The Swiss tweet in question.

Here is a link to an image of the tweet. As you can easily read for yourself, it's directed at "les coréens," et non pas contre "l'équipe coréen" ou quelque chose de même. RayM 18:33, 31 July 2012 (EDT)

"South Korean" is not a race, and there is no evidence that the tweet was racist as the liberals claim. Rather, this incident shows how much liberals oppose free speech, and will NOT defend the rights of others to speak their minds.--Andy Schlafly 18:40, 31 July 2012 (EDT)
So, just for the record, you do defend the right of a person to call an entire nation of people "mentally handicapped retards" and think that he should face no consequences for doing so while representing his own country at an international event? RayM 18:48, 31 July 2012 (EDT)
For the record, I do support free speech, even for statements with which I disagree. The tweet was not racist and athletes should be able to vent on twitter, just as they do vocally during games. Fans do also, by the way.--Andy Schlafly 19:13, 31 July 2012 (EDT)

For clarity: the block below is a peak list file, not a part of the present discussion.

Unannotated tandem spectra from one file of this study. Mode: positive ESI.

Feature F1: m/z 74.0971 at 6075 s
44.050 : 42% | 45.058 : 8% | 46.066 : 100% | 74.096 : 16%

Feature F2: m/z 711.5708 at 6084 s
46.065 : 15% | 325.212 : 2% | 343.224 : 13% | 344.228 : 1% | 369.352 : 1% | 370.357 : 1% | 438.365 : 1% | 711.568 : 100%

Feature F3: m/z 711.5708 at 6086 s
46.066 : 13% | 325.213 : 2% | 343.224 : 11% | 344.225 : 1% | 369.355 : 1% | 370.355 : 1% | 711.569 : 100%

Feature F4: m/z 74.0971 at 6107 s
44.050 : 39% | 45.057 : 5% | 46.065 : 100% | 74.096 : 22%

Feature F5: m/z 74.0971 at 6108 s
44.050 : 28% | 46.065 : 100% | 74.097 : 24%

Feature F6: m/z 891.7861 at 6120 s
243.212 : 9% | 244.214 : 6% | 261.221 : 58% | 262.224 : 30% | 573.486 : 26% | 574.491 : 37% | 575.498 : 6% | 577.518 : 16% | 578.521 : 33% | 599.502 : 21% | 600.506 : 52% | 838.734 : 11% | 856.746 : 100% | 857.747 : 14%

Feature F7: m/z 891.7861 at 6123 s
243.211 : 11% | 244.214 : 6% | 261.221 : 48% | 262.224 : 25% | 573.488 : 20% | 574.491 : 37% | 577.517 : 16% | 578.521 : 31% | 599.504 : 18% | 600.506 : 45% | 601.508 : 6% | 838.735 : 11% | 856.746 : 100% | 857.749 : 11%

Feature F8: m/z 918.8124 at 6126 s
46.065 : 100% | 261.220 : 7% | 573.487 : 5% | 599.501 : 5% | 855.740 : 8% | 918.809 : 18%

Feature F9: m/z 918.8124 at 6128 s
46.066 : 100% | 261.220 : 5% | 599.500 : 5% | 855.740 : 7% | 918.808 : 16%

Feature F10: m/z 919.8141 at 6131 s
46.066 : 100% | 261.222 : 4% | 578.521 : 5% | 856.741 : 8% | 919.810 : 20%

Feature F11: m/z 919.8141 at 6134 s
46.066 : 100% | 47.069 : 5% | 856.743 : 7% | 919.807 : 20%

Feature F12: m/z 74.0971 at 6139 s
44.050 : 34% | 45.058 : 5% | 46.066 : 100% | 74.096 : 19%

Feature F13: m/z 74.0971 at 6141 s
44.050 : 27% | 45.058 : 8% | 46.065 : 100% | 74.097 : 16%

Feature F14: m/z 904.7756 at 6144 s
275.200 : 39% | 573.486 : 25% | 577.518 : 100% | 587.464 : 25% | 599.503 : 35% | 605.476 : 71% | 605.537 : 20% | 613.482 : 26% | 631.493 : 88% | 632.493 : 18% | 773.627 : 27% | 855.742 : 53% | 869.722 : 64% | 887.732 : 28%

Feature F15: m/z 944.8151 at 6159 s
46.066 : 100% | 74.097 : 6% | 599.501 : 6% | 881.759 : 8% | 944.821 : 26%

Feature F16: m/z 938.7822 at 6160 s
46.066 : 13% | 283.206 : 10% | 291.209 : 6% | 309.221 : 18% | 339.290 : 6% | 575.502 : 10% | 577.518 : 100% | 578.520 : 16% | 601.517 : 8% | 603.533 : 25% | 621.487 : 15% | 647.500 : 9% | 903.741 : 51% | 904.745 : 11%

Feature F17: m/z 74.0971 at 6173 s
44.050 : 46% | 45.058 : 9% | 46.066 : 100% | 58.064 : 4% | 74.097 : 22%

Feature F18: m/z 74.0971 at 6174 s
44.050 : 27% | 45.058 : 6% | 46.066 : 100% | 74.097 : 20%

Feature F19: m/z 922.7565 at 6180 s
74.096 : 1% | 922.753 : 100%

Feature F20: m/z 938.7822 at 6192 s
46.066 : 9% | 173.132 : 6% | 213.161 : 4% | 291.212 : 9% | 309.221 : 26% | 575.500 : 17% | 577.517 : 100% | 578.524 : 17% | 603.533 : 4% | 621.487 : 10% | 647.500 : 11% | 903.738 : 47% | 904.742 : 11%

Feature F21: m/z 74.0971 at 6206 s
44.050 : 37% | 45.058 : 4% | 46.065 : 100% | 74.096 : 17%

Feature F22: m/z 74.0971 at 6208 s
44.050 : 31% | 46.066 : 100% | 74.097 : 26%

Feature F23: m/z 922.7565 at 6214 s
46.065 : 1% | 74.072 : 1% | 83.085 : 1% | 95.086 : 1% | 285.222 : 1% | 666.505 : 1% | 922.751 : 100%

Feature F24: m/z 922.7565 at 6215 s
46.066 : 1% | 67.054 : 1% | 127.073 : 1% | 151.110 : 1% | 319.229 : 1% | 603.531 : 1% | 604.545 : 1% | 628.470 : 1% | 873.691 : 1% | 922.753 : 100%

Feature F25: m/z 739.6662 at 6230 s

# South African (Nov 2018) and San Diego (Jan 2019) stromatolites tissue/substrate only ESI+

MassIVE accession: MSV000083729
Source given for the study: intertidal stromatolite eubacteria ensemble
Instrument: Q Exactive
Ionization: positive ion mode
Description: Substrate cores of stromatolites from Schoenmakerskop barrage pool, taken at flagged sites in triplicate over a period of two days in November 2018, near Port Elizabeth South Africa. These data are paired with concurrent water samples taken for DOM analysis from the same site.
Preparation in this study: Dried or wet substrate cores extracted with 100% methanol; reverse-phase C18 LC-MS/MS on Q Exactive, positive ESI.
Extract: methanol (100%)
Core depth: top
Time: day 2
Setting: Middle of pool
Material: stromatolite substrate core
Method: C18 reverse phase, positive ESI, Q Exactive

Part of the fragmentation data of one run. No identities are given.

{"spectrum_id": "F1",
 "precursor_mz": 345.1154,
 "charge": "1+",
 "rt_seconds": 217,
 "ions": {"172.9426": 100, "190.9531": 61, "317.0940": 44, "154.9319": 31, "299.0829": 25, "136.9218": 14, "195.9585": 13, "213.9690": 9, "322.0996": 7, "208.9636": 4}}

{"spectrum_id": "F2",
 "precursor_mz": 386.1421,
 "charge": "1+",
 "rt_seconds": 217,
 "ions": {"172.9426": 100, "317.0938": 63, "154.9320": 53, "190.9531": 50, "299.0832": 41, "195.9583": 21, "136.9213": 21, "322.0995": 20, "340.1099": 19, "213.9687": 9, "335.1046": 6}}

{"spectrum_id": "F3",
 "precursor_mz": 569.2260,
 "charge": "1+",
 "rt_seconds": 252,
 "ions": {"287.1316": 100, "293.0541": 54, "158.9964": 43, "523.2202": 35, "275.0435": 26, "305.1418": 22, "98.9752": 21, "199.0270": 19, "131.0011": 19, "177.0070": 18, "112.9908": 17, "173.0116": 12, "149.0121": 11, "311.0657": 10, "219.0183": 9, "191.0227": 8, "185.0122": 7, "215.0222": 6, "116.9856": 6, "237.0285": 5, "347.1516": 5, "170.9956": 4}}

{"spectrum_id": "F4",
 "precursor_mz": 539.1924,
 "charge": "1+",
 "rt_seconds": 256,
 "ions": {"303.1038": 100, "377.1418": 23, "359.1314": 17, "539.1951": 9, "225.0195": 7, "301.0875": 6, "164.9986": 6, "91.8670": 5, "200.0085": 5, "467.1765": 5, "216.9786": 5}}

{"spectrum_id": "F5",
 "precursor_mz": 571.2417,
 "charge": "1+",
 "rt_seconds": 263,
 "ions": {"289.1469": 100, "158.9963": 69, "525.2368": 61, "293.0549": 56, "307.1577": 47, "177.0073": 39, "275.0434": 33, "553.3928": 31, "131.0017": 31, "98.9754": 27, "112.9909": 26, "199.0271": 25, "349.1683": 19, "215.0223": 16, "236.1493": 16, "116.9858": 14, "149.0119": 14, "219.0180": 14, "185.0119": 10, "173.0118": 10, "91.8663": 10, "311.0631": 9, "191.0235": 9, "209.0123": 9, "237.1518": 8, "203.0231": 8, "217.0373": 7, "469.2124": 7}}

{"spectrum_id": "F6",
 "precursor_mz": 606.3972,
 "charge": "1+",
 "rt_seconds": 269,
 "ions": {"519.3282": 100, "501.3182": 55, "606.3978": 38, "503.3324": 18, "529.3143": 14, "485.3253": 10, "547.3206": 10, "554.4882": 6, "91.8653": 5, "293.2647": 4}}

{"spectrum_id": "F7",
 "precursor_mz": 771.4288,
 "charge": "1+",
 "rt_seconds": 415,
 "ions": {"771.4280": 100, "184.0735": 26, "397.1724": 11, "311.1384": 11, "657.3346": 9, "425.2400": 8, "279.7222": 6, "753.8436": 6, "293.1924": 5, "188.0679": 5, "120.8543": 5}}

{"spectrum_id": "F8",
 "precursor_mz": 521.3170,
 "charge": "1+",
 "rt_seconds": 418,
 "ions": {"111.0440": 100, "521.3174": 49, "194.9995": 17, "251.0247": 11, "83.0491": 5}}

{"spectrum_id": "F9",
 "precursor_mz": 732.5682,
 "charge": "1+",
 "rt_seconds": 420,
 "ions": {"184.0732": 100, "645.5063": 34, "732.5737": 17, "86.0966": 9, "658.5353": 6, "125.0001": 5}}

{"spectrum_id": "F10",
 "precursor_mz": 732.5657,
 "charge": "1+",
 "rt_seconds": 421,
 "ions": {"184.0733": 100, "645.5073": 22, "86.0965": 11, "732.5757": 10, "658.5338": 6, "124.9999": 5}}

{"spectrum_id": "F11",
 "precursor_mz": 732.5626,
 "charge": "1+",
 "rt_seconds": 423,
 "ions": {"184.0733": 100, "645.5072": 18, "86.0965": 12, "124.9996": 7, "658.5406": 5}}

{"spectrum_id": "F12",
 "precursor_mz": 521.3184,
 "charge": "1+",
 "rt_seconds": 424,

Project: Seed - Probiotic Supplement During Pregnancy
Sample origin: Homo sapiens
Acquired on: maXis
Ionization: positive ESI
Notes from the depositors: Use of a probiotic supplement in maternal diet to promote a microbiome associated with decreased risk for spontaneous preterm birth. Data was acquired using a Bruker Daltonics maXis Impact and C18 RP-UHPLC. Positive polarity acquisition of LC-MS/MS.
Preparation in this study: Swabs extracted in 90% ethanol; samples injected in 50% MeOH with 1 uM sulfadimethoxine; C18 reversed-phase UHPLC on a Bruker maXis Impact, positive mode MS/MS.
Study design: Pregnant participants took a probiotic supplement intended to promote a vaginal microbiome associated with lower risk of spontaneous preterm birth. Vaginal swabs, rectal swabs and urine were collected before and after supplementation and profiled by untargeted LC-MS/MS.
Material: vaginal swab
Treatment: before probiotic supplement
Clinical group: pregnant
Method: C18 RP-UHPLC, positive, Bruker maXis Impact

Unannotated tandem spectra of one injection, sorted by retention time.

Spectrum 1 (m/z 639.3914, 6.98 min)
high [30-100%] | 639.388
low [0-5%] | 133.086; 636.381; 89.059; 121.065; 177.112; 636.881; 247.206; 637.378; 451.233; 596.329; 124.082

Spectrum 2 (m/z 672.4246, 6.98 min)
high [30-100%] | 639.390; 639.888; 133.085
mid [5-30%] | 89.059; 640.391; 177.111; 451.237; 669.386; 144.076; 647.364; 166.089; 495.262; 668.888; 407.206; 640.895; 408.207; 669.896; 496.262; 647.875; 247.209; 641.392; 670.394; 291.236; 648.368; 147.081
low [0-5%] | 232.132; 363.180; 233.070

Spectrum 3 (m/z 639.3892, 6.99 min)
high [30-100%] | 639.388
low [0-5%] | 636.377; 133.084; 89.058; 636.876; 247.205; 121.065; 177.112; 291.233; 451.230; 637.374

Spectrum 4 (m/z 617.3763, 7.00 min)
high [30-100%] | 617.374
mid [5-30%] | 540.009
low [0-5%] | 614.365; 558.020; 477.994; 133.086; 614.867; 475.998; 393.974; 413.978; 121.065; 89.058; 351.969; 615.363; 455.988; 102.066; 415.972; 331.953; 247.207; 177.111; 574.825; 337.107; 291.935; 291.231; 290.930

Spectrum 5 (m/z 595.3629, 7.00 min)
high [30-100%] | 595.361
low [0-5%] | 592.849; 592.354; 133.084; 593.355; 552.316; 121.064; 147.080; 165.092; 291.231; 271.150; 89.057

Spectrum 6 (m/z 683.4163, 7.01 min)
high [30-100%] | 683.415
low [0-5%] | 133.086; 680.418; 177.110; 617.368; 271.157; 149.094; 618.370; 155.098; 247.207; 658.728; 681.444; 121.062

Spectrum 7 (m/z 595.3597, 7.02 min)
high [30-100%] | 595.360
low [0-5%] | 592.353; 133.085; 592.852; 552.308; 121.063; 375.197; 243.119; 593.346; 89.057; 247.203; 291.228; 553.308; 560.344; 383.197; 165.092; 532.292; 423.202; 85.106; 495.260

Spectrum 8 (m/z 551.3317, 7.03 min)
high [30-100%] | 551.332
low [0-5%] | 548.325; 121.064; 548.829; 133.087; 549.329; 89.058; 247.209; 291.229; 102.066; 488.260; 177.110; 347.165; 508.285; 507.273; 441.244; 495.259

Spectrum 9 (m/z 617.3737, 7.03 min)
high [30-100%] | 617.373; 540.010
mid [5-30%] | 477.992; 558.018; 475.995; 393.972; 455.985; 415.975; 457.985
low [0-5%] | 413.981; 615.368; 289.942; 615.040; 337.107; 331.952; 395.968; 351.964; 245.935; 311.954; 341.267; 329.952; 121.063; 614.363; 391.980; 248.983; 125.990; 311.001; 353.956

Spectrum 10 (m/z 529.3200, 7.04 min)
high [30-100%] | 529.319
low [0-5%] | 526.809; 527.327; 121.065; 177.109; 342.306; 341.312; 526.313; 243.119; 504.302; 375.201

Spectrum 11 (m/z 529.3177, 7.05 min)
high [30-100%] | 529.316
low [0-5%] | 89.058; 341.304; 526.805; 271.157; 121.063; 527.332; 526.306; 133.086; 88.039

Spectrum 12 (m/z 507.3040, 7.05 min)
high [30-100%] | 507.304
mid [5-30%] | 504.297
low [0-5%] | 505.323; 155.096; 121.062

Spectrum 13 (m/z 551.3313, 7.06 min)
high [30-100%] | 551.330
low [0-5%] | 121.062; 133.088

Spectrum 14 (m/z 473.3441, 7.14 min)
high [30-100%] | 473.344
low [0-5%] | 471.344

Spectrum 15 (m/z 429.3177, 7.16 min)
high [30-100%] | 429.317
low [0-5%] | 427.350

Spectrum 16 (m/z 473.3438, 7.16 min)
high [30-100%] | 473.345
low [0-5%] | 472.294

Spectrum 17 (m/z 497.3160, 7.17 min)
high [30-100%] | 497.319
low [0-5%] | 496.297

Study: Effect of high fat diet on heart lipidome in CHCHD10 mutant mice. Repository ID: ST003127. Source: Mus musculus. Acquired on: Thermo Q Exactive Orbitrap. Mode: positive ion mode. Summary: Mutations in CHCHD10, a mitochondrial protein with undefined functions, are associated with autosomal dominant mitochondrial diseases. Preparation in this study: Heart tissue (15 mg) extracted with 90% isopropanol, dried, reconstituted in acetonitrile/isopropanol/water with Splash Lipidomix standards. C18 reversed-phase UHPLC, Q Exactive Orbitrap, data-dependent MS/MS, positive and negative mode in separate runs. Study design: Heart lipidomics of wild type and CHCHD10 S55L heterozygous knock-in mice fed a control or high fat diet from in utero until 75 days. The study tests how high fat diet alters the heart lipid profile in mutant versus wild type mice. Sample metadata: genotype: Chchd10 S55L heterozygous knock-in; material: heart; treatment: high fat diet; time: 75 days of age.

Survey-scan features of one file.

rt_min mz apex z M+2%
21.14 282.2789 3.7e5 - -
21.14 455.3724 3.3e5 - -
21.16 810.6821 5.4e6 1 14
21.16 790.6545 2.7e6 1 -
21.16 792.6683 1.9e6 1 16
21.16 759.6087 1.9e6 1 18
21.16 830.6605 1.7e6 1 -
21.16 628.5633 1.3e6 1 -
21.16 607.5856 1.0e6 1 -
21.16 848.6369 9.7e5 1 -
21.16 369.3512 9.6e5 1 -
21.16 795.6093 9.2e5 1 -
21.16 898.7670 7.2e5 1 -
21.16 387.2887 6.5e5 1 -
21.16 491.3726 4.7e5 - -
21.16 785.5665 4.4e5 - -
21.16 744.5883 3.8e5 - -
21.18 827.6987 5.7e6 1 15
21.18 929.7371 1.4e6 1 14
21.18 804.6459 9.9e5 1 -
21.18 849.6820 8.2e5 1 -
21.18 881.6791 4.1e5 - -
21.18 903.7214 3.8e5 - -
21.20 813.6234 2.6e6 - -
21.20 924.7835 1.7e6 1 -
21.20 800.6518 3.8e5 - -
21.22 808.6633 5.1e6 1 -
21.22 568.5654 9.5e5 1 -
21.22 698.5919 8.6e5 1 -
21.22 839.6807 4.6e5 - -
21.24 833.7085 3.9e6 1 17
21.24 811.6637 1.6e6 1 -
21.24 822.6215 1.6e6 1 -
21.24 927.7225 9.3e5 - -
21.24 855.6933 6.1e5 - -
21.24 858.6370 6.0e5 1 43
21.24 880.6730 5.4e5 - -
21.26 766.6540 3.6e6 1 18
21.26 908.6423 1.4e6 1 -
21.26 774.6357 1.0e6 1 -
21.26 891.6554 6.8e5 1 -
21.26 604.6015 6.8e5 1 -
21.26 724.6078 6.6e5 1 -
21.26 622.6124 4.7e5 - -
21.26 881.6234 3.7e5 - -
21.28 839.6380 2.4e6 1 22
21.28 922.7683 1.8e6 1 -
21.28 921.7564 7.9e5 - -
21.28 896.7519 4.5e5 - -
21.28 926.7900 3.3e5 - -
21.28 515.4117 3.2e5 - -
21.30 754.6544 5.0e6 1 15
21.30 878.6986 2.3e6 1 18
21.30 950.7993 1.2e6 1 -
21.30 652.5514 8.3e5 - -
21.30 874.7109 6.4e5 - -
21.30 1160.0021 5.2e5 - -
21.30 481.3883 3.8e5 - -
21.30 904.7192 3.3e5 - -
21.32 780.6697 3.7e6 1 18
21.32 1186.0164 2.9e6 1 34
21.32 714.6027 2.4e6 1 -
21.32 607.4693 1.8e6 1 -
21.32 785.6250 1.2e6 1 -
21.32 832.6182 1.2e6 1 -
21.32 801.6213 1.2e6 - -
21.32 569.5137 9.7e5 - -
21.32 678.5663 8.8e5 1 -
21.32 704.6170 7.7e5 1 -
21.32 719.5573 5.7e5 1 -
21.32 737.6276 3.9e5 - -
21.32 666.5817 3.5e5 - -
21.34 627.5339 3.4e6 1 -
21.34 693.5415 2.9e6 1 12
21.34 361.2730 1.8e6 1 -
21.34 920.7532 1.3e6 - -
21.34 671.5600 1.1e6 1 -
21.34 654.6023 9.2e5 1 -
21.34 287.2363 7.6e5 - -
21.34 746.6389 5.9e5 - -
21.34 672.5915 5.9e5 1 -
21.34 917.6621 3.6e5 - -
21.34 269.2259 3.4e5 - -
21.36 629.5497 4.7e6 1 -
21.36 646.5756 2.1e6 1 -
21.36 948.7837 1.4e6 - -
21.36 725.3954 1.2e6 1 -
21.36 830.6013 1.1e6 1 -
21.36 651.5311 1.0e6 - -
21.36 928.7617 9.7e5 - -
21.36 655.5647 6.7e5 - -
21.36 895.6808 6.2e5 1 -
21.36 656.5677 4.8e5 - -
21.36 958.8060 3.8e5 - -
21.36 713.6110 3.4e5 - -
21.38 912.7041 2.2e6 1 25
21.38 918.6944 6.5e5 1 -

Do you believe a private, non-profit organization such as the Swiss and/or Greek Olympic committees has the right to demand and/or expect behavior from its members that reflects well on the organization, and that organization should be allowed to sanction a participant when behavior does not meet those expectations? If you do, where do you think the line is drawn? SharonW 21:27, 31 July 2012 (EDT)
No, I don't think the organizations you mention should be expelling athletes based on what they say on Twitter (and I question whether the organizations are truly private, rather than publicly funded).